Because so many people like my friend are wandering and wondering, God is not bothered by those who may reject him. He is not deterred from his plan. He is not challenged to back down.

But he is grieved when one person chooses to reject the offer of salvation. He is grieved when one person rejects the authority of scripture. He is grieved when one person ridicules his character.

Yet God loves them, stands ready to forgive, and offers redemption.

Wednesday, August 21, 2013


I came across this quote from Al Mohler about preaching. "If there is no controversy in your ministry, there is probably very little content in your preaching."

I hate conflict and controversy. Can't we all just get along? The answer to that question is simply, "No." And the reason is just as simple: we are bent on fulfilling our own needs without much regard to others.

My ministry leadership calling is to lead Christians to be disciple-makers. My job is to do it at Cross Road Baptist Church. One platform I have is preaching to those who attend our services.

The Bible is overflowing with information. It's easy to find the "Thou shalt" and "Thou shalt not" passages but even greater than these is the constant message of God's holiness, our sinfulness, and Jesus' sacrifice that makes possible our reconciliation to God. Along the way we read that salvation is God's work; we can only accept or reject it but we cannot accomplish it. Then we read that Christians do have a responsibility for the way we live.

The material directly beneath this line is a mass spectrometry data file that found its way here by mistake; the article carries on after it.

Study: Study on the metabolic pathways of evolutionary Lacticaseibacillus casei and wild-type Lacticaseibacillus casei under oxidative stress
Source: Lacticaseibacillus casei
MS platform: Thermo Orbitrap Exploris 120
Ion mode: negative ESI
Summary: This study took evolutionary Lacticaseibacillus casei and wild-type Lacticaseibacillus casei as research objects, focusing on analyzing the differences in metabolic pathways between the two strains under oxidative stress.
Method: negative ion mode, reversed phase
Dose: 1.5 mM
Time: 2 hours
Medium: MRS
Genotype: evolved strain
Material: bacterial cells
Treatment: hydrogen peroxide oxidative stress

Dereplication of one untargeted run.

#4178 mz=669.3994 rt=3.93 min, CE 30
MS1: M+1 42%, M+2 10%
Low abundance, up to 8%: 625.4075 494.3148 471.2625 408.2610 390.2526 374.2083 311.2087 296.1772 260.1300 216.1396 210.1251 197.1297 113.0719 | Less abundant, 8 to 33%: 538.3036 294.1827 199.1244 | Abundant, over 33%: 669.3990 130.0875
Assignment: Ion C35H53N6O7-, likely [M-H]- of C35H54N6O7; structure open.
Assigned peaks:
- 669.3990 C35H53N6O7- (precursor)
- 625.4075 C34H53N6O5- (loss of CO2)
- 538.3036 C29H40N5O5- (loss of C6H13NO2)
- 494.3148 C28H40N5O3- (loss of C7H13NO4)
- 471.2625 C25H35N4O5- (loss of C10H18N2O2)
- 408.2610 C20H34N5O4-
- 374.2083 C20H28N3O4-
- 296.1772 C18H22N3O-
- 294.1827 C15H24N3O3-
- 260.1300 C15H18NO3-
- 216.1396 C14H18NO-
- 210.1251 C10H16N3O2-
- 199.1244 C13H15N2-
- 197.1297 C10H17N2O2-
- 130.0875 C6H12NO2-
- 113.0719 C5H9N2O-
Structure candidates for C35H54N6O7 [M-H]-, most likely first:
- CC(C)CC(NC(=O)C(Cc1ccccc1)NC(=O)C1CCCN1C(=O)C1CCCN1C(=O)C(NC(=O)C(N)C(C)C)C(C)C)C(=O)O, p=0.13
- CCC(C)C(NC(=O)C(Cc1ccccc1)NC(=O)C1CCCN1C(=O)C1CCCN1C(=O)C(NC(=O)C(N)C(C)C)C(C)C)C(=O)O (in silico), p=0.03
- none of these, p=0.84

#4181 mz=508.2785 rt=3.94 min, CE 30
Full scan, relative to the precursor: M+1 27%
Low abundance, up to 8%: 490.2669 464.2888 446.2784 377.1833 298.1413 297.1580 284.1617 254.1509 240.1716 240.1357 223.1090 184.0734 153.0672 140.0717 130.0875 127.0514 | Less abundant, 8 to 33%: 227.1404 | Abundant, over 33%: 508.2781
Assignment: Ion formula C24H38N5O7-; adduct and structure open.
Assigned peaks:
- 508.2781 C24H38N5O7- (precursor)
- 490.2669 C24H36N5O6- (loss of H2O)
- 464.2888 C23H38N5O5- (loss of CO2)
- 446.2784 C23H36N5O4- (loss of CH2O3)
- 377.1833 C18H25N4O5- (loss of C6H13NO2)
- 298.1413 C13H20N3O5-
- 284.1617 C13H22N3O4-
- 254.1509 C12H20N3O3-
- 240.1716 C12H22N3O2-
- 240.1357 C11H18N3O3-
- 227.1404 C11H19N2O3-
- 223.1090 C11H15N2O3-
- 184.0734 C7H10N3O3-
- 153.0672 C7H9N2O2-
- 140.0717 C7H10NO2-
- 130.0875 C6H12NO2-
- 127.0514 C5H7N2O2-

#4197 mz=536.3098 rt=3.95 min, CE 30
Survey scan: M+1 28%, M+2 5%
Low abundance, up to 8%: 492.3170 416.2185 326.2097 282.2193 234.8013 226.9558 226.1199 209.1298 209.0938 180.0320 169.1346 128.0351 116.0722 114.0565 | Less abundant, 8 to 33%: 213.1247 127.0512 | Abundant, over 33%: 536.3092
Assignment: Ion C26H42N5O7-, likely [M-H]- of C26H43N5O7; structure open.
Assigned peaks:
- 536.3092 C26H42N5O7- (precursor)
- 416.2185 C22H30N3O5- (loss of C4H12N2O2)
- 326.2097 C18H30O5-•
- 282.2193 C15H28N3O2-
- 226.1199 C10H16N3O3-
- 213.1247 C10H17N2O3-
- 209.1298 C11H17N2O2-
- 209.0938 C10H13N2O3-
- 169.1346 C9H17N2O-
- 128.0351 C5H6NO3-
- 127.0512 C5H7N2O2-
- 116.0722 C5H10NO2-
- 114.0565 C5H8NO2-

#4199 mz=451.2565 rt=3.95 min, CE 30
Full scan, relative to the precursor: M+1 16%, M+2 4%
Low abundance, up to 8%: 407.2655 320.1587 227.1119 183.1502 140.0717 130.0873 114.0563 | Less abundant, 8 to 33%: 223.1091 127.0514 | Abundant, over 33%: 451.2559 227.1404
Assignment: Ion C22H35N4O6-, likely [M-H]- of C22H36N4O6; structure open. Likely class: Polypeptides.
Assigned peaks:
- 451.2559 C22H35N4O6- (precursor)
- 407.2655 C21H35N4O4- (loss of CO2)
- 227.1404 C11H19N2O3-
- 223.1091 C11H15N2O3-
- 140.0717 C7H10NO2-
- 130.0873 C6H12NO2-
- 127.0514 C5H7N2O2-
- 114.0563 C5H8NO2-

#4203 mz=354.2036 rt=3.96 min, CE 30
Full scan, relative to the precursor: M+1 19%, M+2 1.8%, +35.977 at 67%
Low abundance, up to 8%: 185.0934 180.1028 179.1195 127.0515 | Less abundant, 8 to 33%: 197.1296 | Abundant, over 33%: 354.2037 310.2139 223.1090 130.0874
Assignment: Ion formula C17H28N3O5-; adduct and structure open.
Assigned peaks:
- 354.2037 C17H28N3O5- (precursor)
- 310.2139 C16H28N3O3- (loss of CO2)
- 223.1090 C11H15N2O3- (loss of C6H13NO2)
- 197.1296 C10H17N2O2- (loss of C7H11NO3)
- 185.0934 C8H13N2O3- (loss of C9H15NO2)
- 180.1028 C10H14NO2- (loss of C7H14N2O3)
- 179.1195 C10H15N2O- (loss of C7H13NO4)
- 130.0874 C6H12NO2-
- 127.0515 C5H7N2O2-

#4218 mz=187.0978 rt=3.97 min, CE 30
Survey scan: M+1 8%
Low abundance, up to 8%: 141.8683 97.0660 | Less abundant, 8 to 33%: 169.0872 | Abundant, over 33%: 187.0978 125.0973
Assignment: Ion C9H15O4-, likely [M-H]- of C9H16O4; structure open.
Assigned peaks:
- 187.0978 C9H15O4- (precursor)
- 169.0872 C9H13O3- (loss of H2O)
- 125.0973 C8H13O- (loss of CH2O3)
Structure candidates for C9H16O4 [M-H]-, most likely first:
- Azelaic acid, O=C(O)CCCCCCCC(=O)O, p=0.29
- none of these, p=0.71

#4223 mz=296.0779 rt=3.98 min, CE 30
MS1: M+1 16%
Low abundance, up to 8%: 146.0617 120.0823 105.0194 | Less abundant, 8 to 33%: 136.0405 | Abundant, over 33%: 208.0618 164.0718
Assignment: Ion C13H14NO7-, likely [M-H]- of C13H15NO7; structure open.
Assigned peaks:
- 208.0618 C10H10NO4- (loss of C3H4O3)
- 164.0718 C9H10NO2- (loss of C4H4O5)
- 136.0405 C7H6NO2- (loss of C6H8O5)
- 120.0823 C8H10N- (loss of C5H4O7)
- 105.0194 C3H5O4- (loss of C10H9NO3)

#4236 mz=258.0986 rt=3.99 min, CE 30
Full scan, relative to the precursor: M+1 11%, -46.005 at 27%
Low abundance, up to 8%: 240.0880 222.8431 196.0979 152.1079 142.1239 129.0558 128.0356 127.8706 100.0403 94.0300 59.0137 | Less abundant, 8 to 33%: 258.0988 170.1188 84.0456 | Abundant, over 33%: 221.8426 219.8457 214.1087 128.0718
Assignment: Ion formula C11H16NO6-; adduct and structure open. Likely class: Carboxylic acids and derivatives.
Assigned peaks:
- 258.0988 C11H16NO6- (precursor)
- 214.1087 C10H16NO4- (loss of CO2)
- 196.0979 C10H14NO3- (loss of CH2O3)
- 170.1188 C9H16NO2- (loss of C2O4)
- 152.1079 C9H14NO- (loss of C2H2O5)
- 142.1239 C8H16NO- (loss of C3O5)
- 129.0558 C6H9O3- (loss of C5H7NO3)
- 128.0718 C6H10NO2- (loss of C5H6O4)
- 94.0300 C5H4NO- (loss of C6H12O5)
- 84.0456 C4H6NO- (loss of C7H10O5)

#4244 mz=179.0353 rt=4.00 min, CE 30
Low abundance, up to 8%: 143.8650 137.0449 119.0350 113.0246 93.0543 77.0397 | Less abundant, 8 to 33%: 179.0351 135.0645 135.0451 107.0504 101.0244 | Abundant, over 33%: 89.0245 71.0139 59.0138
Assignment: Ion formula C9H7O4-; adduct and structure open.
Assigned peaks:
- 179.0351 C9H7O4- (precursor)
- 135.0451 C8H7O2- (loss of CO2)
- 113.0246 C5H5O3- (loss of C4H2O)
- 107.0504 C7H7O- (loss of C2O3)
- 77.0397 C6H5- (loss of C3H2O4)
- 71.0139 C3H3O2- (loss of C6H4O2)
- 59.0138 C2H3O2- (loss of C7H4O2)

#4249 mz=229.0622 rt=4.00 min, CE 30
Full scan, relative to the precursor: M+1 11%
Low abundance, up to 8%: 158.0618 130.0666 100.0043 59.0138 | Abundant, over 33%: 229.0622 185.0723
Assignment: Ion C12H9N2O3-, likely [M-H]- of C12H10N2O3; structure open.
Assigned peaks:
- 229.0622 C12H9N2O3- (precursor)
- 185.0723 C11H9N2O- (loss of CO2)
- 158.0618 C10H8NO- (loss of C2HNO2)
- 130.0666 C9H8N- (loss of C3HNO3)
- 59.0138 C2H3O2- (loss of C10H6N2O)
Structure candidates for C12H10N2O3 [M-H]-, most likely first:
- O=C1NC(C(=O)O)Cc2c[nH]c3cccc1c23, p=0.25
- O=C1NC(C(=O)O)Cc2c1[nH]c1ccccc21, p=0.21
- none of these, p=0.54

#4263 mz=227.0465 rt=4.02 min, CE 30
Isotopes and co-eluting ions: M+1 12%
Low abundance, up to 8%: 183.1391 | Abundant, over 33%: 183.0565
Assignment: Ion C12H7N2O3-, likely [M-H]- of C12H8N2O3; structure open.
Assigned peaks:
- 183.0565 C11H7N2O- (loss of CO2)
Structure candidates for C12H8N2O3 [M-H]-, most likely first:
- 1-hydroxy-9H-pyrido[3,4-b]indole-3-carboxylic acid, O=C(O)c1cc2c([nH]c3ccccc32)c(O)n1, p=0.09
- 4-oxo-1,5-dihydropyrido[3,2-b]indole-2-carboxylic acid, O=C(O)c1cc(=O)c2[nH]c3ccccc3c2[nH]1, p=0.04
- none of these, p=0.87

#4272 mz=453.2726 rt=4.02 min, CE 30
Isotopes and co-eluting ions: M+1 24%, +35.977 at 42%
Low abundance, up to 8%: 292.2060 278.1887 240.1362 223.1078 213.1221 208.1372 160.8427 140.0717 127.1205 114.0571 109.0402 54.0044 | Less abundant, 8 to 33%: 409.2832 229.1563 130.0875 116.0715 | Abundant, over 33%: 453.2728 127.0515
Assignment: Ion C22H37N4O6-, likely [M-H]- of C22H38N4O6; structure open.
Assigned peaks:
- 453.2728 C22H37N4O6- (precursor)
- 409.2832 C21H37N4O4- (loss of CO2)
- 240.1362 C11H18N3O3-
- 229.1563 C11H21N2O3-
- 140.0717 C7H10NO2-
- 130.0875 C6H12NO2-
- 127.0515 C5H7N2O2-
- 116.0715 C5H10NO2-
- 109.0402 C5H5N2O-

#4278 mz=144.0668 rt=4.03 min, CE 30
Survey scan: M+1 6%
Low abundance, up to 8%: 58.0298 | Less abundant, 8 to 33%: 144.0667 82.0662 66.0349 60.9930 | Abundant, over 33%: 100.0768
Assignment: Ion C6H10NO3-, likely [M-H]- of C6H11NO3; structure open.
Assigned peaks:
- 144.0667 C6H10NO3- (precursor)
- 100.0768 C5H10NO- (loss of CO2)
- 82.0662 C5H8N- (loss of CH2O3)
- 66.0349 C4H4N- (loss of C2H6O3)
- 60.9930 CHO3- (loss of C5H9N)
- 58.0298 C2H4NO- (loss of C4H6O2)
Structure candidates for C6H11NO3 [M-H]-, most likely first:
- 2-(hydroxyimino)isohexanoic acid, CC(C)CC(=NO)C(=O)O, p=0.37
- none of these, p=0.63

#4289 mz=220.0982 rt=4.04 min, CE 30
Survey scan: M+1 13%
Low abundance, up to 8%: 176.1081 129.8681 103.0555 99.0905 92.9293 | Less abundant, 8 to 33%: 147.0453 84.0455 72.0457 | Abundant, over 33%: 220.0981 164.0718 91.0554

Millions, maybe even billions, of people have misunderstood this to mean that you must do something to earn God's favor and forgiveness. But it's just the opposite. You can do nothing to earn his favor. Because he has shown grace and mercy to us we are to live as grateful recipients by honoring him with our lives. No, we are not saved by our works. Yes, we live a life of good works because he has saved us.

So the rub comes when a preacher speaks the truth to a person or to people who prefer to 1.) work for their own salvation or 2.) not live to honor the Savior. Thus, controversy and conflict.

I hope my aversion to conflict does not quiet my preaching. Then I would be sacrificing the truth to satisfy my own preferences. In James 3:1 the brother of Jesus wrote, "Not many of you should presume to be teachers, my brothers, because you know that we who teach will be judged more strictly." If I omit or water down the principles of the Bible I am at great risk. First, I can be ineffective as one called to preach the word. Second, I am at risk of judgment for taking the call to teach lightly.